A plastic-eating enzyme discovered by accident could help ease one of the world’s worst pollution problems once it can be applied on an industrial scale.
Researchers from the U.S. Department of Energy’s National Renewable Energy Laboratory (NREL) and Britain’s University of Portsmouth made the discovery while studying a microbe that could degrade plastic bottles, CNN reported.
They said an enzyme which showed up at a Japanese recycling plant could digest polyethylene terephthalate, PET, which was patented as a plastic in the 1940s and appears in millions of tons of plastic waste entering the ocean each year.
The problem was that the microbe found in the soil in Japan was not able to work fast enough to solve plastic recycling on an industrial scale, but researchers may have solved this after accidentally engineering an enzyme that can.
“We originally set out to determine how this enzyme evolved from breaking down cutin — the waxy substance on the surface of plants — with cutinase, to degrading synthetic PET with PETase,” said NREL Senior Scientist Bryon Donohoe.
“But we ended up going a step further and accidentally engineered an enzyme with improved performance at breaking down these plastics.”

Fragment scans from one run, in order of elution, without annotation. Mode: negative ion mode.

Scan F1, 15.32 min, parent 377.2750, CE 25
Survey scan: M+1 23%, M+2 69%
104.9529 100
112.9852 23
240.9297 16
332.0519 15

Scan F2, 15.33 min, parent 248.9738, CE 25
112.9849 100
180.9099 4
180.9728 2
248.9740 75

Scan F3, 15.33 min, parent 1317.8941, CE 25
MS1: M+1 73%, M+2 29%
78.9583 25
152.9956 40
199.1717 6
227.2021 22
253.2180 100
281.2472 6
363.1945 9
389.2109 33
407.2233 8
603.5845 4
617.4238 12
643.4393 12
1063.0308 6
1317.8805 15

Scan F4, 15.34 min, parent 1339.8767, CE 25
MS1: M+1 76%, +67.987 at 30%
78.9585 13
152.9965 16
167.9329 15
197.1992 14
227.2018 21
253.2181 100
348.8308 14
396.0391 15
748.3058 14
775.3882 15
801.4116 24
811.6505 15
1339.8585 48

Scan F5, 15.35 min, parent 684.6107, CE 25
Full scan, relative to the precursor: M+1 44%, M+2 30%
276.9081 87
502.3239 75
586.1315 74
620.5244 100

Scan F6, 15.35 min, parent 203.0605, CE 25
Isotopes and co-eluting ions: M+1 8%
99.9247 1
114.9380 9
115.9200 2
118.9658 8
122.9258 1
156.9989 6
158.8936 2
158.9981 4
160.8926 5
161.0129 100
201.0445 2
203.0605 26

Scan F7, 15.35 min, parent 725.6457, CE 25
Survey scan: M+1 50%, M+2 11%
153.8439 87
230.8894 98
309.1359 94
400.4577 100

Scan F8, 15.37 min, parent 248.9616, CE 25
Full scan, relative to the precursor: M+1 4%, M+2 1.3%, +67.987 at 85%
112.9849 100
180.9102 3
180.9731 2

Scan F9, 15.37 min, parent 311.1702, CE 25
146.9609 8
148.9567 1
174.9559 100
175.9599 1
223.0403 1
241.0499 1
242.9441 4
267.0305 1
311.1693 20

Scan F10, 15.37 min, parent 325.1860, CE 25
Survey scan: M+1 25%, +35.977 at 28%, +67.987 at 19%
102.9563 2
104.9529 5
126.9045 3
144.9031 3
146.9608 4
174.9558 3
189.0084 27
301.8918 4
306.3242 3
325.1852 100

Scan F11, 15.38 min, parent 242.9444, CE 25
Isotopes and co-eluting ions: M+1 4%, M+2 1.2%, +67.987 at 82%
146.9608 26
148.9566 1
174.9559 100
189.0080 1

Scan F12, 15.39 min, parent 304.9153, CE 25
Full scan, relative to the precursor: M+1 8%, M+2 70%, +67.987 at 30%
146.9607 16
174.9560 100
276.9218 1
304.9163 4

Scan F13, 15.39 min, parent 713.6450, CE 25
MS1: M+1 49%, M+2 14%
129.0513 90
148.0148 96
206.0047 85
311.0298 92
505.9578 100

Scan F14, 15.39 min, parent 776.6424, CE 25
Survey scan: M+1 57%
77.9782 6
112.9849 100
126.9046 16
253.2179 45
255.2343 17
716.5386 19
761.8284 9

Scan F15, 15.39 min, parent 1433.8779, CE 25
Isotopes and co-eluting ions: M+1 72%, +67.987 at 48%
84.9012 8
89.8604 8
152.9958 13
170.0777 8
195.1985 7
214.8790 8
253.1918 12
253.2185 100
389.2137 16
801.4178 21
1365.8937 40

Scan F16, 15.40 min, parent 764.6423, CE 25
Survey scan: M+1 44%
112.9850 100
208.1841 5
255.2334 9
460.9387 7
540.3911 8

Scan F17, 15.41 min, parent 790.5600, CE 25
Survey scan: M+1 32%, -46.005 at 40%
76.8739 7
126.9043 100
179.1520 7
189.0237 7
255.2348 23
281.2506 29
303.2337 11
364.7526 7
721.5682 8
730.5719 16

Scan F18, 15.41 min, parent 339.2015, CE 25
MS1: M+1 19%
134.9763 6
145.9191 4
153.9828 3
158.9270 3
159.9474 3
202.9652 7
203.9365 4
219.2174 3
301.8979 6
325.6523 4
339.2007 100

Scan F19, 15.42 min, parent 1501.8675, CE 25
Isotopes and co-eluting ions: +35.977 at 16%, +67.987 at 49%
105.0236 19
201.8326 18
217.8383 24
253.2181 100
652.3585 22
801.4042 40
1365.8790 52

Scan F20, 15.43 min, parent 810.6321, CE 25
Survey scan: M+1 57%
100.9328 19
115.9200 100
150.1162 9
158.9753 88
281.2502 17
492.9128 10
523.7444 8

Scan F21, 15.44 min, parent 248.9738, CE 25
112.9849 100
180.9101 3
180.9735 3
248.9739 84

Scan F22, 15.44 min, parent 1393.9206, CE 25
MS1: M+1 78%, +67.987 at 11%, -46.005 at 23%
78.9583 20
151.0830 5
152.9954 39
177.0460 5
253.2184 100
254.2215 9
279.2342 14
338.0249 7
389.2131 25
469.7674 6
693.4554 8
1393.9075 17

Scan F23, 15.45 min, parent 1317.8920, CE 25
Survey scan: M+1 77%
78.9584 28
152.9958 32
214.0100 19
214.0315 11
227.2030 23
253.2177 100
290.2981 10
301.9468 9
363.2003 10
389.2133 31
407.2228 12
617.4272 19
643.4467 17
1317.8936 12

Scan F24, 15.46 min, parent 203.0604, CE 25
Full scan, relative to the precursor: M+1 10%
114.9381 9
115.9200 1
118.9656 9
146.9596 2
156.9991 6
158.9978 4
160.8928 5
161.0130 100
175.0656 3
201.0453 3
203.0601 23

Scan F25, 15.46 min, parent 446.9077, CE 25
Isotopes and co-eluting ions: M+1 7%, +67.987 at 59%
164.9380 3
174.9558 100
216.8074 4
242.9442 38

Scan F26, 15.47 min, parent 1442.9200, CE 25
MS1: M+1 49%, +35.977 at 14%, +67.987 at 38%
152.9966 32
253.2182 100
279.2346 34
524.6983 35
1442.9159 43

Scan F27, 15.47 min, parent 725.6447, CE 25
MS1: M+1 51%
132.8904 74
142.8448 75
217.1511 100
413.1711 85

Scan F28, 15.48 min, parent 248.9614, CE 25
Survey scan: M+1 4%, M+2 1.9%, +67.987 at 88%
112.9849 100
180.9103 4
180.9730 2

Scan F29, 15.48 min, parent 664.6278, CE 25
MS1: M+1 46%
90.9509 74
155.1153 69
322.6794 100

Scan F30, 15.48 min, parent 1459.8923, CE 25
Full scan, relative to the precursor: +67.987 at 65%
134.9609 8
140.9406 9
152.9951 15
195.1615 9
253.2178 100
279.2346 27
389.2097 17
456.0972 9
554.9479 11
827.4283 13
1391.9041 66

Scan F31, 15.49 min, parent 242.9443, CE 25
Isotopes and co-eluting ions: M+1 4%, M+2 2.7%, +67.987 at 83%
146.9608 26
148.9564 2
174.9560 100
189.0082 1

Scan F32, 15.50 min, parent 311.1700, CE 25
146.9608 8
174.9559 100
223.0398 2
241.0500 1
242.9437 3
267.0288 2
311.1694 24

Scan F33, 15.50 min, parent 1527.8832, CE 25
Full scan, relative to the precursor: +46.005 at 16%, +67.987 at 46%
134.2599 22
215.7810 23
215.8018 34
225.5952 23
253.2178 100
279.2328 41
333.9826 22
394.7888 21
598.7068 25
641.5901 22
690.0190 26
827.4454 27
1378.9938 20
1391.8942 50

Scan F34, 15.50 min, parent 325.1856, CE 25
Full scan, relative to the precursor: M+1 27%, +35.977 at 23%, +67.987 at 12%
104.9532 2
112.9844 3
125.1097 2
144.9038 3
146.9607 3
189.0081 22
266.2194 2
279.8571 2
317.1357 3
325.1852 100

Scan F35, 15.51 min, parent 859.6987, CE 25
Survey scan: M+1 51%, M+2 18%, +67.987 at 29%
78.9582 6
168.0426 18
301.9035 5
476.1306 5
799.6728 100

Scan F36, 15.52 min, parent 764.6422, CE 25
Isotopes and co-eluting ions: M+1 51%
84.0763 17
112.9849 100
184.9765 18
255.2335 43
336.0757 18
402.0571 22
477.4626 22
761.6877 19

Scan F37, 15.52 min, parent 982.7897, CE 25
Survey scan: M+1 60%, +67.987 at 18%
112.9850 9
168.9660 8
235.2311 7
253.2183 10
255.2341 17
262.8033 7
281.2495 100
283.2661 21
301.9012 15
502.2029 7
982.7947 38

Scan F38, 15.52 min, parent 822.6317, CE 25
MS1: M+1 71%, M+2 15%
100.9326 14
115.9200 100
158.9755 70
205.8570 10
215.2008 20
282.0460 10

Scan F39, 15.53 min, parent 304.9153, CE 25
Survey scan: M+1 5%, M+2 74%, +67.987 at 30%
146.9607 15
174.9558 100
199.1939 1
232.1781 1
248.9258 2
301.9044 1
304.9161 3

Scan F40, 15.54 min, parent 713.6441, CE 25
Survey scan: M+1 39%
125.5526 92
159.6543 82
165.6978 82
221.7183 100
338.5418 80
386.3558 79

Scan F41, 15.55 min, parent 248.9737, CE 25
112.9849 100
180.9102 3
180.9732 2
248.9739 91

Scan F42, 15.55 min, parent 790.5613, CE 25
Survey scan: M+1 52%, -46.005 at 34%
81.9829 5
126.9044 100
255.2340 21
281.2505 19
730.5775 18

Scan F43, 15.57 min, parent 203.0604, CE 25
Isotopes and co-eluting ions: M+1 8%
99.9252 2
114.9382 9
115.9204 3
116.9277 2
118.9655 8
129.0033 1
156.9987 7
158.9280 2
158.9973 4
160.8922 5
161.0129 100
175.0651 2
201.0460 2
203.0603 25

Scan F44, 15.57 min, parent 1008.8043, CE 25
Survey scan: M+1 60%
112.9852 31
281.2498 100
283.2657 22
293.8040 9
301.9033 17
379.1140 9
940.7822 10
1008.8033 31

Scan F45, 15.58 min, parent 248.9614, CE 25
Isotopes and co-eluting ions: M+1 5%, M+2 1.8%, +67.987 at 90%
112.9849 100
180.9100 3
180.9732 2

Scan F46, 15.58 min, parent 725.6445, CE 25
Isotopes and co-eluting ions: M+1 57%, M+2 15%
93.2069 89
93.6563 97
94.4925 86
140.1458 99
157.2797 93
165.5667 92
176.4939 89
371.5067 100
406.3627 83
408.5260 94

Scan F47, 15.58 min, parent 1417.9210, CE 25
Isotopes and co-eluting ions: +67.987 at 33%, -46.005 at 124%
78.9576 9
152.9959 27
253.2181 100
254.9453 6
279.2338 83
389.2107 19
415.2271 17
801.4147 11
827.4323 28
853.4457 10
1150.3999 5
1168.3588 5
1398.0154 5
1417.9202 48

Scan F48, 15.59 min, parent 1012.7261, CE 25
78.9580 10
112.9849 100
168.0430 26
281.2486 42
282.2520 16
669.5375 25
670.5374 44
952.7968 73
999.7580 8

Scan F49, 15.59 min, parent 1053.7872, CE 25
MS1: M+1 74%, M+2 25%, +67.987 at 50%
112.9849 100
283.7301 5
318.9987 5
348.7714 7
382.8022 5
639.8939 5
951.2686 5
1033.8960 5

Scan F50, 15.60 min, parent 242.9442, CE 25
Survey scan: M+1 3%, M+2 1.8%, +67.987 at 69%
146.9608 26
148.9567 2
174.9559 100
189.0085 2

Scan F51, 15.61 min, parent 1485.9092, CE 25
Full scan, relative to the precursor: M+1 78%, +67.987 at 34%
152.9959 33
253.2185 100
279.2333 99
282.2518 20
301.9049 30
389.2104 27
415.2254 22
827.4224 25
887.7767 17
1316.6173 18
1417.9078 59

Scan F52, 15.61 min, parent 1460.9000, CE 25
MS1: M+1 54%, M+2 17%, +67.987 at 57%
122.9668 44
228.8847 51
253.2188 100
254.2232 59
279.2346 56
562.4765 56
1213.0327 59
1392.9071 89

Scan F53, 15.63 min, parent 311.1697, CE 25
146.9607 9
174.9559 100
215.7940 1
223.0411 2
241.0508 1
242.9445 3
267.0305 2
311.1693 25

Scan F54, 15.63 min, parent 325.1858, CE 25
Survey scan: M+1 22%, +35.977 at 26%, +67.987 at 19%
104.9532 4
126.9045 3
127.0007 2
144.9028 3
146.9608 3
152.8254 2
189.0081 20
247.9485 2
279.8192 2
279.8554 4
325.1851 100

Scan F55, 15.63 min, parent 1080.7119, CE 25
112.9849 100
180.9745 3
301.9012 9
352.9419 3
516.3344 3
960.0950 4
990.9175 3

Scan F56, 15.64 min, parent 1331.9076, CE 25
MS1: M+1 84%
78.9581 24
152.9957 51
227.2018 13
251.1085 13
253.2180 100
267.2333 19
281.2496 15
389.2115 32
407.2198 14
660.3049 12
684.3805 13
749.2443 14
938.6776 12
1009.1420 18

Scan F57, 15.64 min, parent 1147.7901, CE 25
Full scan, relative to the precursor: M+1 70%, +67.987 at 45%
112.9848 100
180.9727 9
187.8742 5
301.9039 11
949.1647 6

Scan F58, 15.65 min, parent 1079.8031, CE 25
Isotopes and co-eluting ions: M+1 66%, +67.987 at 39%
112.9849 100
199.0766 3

This new discovery could present a recycling solution for the plastic problem facing the world today.
According to figures obtained by The Guardian, a million plastic bottles are bought around the world every minute, with the number expected to increase by 20 percent by 2021.
NREL estimates that about eight million metric tons of plastic waste, including PET bottles, enter the oceans each year, creating huge man-made islands of garbage.
Adding weight to those statistics, experts believe that by 2050 there will be as much plastic waste in the ocean by mass as there are fish.
The researchers are now focusing their efforts on improving the enzyme so that it may be able to industrially break down plastics in a fraction of the time.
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